Kim Possible and Wendy Wu Were Actually the Most Badass Disney Heroines

Disney Channel made up an incredible part of my childhood, especially the movies with strong female characters, and the others with tons of singing. (Go Wildcats!) So you can imagine my excitement when news broke of Disney Channel hosting a Disney Channel Original Movie (DCOM) marathon in honor of its 100th movie, Adventures in Babysitting. Watching the movies I had grown up with reminded me of how much these movies continue to resonate today, and how much they can teach Hollywood as well.  

Before I discovered Scarlett Johansson’s amazing portrayal of Black Widow in the Marvel film franchise, the kick-ass Kim Possible—voiced by Christy Carlson Romano—filled my days with unrealistic adventures in high school and made me dream of taking out the bad guys with my (non-existent) cheerleading moves. When the Kim Possible Movie: So the Drama came out in 2005, it had all the makings of a classic, and utterly fantastic, DCOM. With action, romance, and all the fuss that comes with senior prom, the movie was made all the more memorable with a strong heroine at its center. Kim’s struggle to balance her crime-fighting ways with living the life of a normal teenager came to head in the film as she struggled to find a date for prom. Her search for the perfect guy made it nearly impossible to see that the right guy had been right by her side all along. So when she and Ron defeated Dr. Drakken, and finally had their dance at prom, my little nine-year-old heart soared with the hopes that one day I too could have it all by the end of high school. Sadly, that’s neither here nor there at this point, even at 20 years old, but that’s a story for another day. In all seriousness, Kim Possible was an incredible character for young girls to aspire to be like one day.

Another heroine not to mess with would be Brenda Song’s titular character in the 2006 DCOM Wendy Wu: Homecoming Warrior. Here’s another Disney Channel movie with a female as the lead character—and an Asian woman at that—proving that women really can headline successful films. In this film, Song’s character learns she’s the reincarnation of a female warrior from her family, and must defeat Yan-Lo, an evil spirit intent on destroying the world. Unfortunately, Wendy is so consumed with the dreams of winning homecoming queen that she is reluctant to fulfill her role. It isn’t until the Yan-Lo starts possessing her family and friends that Wendy realizes she can no longer ignore her destiny. What I really loved about this movie is that it showed for many young individuals, it’s hard to look beyond our current situation. For Wendy, becoming homecoming queen and beating her high school arch-nemesis was the end-all-be-all. But as she discovered by the end, it isn’t a crown that proves your worth, but who you are as a person to your family, friends and peers around you. And yes, that may sound a bit cheesy, but you can’t deny that Disney is a pro when it comes to imparting some great values for young individuals.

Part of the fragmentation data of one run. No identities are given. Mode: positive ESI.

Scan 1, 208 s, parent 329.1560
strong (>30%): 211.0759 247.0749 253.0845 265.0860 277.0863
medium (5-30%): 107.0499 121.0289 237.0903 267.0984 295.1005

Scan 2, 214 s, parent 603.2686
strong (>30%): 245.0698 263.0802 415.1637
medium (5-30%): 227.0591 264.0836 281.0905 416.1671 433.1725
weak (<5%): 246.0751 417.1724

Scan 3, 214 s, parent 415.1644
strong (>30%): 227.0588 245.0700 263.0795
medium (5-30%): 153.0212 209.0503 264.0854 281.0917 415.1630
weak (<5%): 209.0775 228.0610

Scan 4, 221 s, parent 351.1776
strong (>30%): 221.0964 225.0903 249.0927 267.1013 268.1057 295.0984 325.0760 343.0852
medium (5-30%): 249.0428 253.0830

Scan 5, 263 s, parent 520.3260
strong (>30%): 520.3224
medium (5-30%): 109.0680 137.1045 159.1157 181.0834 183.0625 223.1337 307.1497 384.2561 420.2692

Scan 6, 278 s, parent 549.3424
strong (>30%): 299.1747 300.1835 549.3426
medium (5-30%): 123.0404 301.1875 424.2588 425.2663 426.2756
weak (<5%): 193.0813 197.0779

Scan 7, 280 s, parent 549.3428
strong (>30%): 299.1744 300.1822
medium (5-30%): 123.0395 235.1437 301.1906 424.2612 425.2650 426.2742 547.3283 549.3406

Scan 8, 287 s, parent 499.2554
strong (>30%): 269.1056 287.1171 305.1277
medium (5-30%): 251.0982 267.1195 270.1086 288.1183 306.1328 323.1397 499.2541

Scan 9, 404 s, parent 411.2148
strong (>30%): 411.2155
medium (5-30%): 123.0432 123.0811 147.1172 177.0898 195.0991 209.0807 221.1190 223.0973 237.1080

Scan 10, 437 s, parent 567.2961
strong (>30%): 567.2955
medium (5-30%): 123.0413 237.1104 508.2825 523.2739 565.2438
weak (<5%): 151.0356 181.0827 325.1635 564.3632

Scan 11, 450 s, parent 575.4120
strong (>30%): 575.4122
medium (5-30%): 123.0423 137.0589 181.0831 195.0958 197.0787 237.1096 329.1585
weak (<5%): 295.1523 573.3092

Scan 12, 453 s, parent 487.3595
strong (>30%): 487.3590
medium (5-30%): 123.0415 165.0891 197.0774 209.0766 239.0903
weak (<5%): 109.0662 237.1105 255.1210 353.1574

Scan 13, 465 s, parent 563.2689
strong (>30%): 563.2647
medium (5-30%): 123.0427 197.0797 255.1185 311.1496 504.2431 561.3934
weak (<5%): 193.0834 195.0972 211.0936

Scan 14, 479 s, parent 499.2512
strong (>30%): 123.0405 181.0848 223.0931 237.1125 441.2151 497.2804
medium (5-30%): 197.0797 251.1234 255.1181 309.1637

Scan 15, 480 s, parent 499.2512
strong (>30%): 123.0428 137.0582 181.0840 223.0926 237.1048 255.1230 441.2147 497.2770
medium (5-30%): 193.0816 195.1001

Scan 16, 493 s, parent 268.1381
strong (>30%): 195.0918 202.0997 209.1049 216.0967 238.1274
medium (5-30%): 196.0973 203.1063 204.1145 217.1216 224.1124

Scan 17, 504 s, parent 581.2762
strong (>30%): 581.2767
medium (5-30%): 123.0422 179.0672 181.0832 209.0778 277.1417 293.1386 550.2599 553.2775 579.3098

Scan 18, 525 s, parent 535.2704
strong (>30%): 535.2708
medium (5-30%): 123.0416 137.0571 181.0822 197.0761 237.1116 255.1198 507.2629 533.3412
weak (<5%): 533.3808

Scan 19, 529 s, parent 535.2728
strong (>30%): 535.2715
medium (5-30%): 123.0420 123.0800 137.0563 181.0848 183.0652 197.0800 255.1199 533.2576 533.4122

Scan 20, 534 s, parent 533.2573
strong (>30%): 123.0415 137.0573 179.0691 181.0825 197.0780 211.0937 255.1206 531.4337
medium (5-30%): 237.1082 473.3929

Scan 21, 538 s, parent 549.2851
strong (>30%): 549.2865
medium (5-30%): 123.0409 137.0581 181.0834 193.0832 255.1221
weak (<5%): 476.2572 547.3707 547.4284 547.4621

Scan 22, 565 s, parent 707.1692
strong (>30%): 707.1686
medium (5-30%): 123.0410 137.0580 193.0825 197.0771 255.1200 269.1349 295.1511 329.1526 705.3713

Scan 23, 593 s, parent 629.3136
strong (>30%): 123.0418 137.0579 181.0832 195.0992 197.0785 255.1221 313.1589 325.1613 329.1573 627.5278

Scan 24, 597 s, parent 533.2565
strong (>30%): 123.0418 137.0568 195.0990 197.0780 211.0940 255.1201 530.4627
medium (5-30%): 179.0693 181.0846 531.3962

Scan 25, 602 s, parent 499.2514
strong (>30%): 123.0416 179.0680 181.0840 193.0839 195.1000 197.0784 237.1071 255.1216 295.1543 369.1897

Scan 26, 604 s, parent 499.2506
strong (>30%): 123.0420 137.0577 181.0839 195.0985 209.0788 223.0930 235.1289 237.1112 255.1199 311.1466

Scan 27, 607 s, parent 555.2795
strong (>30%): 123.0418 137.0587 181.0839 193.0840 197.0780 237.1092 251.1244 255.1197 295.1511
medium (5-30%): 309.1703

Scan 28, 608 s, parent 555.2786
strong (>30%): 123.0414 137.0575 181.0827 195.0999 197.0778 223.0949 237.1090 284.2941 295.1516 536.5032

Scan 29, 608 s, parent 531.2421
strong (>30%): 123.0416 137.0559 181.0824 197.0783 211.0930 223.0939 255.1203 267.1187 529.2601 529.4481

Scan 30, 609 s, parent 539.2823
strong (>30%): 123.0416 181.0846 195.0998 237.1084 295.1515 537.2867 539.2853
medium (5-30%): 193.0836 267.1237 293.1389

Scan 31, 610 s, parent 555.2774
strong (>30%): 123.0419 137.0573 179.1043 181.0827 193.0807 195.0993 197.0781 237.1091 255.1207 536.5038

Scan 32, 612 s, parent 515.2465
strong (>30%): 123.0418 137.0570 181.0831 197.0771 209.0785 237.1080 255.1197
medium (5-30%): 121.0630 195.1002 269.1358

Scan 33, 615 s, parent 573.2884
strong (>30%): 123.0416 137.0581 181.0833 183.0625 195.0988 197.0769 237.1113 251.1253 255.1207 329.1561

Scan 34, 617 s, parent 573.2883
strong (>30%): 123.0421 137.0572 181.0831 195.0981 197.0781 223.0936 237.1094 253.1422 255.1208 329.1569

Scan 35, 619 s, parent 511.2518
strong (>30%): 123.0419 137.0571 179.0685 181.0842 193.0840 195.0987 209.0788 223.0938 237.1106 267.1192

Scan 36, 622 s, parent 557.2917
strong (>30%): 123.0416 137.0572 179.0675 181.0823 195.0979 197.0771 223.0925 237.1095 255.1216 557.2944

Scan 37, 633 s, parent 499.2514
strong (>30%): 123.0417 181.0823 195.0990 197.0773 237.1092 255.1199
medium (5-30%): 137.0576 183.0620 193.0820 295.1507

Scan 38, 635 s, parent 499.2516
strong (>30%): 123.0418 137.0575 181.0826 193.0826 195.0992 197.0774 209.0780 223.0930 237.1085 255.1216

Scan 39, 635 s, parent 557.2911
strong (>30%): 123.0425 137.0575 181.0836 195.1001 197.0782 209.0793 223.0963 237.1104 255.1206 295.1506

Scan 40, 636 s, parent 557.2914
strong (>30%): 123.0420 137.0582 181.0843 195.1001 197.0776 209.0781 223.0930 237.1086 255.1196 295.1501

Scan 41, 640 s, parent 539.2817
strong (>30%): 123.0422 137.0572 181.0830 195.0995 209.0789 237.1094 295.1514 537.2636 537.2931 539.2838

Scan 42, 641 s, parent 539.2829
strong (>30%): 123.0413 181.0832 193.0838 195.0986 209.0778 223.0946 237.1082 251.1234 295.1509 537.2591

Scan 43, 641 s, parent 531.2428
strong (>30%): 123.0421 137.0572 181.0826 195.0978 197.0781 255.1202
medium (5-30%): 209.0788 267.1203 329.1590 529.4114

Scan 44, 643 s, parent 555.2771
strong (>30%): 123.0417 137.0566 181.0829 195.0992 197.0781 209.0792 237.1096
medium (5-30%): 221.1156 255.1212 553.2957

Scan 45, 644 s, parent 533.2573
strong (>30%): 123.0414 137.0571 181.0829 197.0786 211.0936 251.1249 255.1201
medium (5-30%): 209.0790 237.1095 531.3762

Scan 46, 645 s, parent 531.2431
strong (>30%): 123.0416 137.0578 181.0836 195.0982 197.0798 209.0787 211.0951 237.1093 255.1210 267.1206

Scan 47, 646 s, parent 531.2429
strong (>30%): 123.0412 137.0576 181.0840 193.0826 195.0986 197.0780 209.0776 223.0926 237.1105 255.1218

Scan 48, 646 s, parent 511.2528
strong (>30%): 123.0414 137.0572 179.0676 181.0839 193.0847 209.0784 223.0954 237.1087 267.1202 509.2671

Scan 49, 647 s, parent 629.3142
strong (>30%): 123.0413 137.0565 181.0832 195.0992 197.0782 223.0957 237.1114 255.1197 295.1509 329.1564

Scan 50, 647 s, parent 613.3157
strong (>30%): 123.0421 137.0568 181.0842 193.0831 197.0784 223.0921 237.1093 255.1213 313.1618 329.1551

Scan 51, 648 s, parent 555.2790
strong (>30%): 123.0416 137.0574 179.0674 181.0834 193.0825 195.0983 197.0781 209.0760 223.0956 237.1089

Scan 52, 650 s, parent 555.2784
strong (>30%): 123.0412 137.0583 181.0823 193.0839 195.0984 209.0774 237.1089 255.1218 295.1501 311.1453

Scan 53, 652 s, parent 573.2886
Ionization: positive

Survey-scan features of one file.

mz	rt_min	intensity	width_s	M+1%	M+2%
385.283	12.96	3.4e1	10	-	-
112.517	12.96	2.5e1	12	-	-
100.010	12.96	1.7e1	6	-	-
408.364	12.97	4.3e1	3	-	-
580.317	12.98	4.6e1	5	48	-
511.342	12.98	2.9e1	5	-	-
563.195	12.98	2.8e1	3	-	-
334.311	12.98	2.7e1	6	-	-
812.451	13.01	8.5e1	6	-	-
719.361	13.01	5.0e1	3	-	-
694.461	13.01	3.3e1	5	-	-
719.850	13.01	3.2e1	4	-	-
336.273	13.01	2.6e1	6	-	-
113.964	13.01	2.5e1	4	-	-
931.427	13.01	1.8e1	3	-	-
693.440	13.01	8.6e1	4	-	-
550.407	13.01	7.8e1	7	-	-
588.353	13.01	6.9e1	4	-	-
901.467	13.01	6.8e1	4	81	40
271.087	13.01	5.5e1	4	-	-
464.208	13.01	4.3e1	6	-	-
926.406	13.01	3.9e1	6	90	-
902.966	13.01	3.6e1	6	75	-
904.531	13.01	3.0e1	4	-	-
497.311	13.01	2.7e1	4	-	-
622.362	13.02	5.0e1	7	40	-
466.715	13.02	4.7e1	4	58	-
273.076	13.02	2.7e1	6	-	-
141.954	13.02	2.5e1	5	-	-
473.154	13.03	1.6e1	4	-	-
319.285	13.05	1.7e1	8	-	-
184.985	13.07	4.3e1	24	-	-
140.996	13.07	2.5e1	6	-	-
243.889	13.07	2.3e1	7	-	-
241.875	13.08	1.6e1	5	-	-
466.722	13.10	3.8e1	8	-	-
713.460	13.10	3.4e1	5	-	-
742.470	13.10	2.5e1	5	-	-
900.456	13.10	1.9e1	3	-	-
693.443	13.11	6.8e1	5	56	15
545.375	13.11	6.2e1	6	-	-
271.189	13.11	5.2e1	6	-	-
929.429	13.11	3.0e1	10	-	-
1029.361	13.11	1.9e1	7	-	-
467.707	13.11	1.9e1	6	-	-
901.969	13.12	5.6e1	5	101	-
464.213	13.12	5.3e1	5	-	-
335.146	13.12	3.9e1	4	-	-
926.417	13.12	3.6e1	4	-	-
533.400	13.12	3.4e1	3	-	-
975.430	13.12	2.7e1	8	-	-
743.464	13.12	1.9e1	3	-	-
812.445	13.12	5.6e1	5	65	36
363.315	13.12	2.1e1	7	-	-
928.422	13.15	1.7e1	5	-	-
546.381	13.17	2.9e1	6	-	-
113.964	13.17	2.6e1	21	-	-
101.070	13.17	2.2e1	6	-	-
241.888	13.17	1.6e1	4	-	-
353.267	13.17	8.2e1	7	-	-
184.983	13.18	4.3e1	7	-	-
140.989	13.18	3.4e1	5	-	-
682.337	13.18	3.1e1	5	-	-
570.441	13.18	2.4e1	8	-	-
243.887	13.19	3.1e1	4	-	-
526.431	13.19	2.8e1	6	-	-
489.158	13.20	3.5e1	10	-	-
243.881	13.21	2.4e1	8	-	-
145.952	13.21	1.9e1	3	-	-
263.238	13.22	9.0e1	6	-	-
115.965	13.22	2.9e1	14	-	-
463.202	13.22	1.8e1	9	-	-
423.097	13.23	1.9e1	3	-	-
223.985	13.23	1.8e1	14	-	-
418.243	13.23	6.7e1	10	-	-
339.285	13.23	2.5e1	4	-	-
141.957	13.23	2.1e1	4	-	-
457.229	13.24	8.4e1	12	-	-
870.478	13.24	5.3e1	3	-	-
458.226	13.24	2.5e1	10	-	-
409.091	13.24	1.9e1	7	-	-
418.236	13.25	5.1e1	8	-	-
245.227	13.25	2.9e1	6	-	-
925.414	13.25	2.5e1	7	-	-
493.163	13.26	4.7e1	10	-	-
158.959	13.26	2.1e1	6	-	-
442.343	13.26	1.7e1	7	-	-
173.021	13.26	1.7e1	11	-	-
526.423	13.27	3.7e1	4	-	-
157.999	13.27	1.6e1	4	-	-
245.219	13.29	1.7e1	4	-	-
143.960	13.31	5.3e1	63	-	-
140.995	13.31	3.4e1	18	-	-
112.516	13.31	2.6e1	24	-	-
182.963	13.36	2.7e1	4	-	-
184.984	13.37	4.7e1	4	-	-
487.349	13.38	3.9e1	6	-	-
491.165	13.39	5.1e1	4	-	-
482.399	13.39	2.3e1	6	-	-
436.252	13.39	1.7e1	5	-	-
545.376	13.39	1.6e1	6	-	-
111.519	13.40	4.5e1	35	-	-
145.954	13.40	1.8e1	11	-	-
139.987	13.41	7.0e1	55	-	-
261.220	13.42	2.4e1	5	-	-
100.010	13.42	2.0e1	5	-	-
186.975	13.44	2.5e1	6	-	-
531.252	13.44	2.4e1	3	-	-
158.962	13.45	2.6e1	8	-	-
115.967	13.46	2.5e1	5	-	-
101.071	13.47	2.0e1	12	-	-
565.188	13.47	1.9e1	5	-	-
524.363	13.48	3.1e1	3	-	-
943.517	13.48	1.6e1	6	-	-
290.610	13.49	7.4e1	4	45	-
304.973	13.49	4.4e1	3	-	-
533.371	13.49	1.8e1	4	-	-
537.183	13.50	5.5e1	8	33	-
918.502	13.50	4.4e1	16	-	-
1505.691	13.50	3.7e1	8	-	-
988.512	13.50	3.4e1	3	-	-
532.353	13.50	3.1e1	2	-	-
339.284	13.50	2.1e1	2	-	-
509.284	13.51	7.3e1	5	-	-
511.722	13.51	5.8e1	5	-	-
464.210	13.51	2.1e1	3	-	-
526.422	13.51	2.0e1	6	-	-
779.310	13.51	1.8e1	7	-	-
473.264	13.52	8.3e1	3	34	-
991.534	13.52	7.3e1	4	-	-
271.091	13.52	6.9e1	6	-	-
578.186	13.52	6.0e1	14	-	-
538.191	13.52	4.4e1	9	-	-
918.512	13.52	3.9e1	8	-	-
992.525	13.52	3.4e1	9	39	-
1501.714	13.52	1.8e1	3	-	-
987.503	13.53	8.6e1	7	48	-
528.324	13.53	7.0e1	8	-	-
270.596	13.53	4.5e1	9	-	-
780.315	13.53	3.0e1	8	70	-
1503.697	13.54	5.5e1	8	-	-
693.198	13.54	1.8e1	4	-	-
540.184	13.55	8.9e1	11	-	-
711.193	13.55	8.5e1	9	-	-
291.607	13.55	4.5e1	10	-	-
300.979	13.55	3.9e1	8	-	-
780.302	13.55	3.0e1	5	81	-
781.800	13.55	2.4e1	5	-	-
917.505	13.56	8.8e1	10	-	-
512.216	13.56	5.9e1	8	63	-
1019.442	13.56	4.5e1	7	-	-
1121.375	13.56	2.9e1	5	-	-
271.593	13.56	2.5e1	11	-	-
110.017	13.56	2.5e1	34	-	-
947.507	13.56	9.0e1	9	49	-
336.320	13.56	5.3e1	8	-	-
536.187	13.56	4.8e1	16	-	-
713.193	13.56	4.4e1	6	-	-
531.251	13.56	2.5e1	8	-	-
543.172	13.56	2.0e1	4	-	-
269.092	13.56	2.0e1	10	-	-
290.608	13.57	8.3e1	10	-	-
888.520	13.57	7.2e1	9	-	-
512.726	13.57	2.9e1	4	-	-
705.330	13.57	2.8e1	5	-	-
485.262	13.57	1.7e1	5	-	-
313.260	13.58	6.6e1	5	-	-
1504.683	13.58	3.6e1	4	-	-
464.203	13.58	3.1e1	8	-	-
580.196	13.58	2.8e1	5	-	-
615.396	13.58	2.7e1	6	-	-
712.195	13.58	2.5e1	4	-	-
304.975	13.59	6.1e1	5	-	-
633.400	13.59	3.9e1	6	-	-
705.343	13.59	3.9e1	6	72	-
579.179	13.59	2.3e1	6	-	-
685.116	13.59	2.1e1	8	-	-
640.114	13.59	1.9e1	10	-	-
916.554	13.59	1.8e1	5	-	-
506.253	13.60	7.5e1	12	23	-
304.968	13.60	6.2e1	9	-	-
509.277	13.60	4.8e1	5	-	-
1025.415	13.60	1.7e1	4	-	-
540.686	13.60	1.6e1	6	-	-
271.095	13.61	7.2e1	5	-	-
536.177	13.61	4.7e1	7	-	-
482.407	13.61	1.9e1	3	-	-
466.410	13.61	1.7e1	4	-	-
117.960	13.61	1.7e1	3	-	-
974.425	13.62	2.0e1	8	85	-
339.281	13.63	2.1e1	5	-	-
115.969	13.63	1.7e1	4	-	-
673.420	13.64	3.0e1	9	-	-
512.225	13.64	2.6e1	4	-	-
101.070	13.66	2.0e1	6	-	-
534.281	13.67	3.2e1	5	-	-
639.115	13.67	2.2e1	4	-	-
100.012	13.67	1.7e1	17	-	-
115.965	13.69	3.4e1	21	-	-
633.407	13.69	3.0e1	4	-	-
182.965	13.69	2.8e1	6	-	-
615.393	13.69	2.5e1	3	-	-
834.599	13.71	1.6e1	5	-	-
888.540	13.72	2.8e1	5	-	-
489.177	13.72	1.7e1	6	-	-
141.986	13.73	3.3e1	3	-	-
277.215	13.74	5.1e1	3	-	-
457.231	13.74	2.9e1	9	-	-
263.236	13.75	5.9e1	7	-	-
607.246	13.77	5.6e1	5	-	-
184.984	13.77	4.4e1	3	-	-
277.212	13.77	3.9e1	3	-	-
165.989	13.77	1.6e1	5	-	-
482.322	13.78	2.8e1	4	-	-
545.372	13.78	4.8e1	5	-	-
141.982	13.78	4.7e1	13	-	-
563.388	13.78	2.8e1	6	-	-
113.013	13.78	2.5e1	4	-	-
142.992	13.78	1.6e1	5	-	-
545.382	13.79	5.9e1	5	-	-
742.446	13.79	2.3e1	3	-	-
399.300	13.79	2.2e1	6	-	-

Kim Possible and Wendy Wu are just some of the brave and intelligent characters in DCOM of olden-times. The Cheetah Girls, Zenon: Girl of the 21st Century, Cadet Kelly, and Stuck in the Suburbs are all great DCOM films with female leads. Not only do all of these films show extremely talented girls chasing their dreams, but they also highlight the importance of female friendships. While all of the characters are independent on their own, it certainly doesn’t hurt to have your best friend by your side for support through thick and thin. These Disney Channel movies were part of the core foundation of my childhood. They showed me just how much girls and women were capable of with determination and inner strength. So as women continue to fight for more complex roles in Hollywood, we’ll always have these DCOMs to remind us that women of all ages have just as great stories to tell as anyone else, and share with the world.

Catherine Lu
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